Indeed, Maxsim, the Dancing with the Stars hottie, did a wonderful job choreographing the pair’s first dance, which was "stunning and sensual by all accounts," a friend of the bride told the magazine. 

"It was an amazing, funny, unexpected dance.
 It was done as a complete surprise to the parents. Bill and Hillary seemed to love it."

Naturally I was curious to know how well they did.  Was this just the typical hype or was the wedding couple really good?  So I combed the Internet for a description of their dance or a picture.  I came up totally empty.  That surprised me.

Their dance was described "sultry and sensual", but there are no pictures on the Internet of the two dancing and no first-hand accounts with any real details.  Since everything else at the wedding was photographed and appeared on the Internet, why not a picture from the wedding dance?

Perhaps it is sour grapes on my part, but I admit I am totally skeptical. 

I found an interesting tidbit on the Internet to back up my suspicion. 

I met up Maksim Chmerkovskiy, 30, with during the Casio 'Shock The World 2010' event held this week in NYC.  He turned coy when I asked him about teaching Chelsea Clinton dance moves for her Saturday wedding.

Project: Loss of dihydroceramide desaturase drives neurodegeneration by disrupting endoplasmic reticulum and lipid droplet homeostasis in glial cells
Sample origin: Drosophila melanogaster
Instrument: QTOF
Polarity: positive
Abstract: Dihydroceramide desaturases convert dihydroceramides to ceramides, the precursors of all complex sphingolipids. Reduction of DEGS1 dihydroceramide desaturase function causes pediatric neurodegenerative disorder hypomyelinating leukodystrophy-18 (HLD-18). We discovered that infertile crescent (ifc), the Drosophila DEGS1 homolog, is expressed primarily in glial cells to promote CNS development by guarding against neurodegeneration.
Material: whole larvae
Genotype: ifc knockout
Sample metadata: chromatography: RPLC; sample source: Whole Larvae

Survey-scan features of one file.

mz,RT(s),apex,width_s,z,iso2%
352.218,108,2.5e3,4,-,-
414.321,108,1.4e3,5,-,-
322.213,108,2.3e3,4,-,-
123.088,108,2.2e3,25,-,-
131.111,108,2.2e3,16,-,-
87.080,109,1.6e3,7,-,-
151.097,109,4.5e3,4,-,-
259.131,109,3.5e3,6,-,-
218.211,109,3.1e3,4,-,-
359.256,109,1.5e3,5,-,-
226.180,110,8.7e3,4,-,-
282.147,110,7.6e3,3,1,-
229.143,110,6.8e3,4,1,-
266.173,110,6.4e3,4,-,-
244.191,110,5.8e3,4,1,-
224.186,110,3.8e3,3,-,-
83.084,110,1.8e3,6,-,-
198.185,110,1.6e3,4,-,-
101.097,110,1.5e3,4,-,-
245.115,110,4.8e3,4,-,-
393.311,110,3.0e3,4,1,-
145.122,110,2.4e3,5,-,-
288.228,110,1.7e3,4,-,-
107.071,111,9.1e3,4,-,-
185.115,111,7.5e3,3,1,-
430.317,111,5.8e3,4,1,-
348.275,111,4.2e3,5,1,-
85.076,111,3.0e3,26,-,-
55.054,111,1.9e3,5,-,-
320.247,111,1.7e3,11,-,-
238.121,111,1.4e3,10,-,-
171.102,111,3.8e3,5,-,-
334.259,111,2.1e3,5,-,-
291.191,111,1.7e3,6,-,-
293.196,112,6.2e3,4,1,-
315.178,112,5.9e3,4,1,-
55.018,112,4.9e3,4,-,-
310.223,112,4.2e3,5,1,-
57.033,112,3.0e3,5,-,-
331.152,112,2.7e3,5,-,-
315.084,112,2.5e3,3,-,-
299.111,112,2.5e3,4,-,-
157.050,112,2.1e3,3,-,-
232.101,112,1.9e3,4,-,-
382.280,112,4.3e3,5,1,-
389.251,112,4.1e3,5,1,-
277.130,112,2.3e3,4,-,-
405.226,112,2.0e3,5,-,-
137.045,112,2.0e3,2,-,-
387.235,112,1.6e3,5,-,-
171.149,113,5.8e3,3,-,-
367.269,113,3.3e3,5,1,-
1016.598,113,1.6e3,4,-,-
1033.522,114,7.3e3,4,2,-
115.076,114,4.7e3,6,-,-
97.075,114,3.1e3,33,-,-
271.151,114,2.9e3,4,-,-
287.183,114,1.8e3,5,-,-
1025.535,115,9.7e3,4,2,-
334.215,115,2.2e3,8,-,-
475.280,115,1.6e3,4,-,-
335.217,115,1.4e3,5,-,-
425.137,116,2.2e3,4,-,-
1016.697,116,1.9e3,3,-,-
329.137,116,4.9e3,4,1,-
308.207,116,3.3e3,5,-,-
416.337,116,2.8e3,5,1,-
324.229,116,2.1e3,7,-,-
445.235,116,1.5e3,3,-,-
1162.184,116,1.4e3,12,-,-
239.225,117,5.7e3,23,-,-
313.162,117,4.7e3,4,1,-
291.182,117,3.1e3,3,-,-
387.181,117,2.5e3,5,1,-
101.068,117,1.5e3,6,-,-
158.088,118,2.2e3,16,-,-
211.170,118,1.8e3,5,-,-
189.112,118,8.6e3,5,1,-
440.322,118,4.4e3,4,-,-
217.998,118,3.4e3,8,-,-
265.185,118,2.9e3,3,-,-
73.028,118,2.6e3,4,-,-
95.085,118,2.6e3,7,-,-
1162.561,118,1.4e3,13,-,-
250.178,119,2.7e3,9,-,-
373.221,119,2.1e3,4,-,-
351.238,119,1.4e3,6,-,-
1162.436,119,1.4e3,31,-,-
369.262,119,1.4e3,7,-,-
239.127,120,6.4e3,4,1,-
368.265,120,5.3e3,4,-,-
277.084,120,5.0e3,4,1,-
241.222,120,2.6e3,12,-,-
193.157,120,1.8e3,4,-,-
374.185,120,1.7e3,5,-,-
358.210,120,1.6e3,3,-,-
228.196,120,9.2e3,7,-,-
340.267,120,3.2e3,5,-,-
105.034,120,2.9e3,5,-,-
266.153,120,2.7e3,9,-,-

“Their wedding was kept very personal and private, and I respect their privacy,” the reality star told me. 

Maksim seemed surprised I knew about the prized pop culture pairing of the celebrity couple with the celebrity dancer.  I assumed that means former President Clinton and his family must watch reality TV staples including Dancing With The Stars.

So, Maksim, what was the former first daughter like as a dancer?

“Next question,” he briskly said.  (OK Magazine)

I rest my case.  In my opinion, Maksim may be the greatest dancer in the world, but it is still the skill level of the groom which ultimately becomes the limiting factor.  A klutz does not automatically become a swan just because Fred Astaire is the teacher.

The only way to overcome the inexperience of two beginning dancers is to train them to become skilled dancers and that requires "TIME".  Since I imagine Chelsea and Marc were super busy with wedding commitments and their supernova careers, "TIME" was likely a precious commodity they could ill afford to waste on becoming advanced dancers.

My suspicion is that their wedding dance was short, sweet, and quite simple.


Shooting for the Stars and Missing

Only once in my career have I ever received a direct request for a "Dancing with the Stars"-style wedding routine.  I gathered it was a High Society Wedding and the bride desired to create a very involved exhibition complete with a grand entrance and much fanfare.  This woman also wanted every dance movement matched to the music, meaning she wanted to develop a highly technical routine.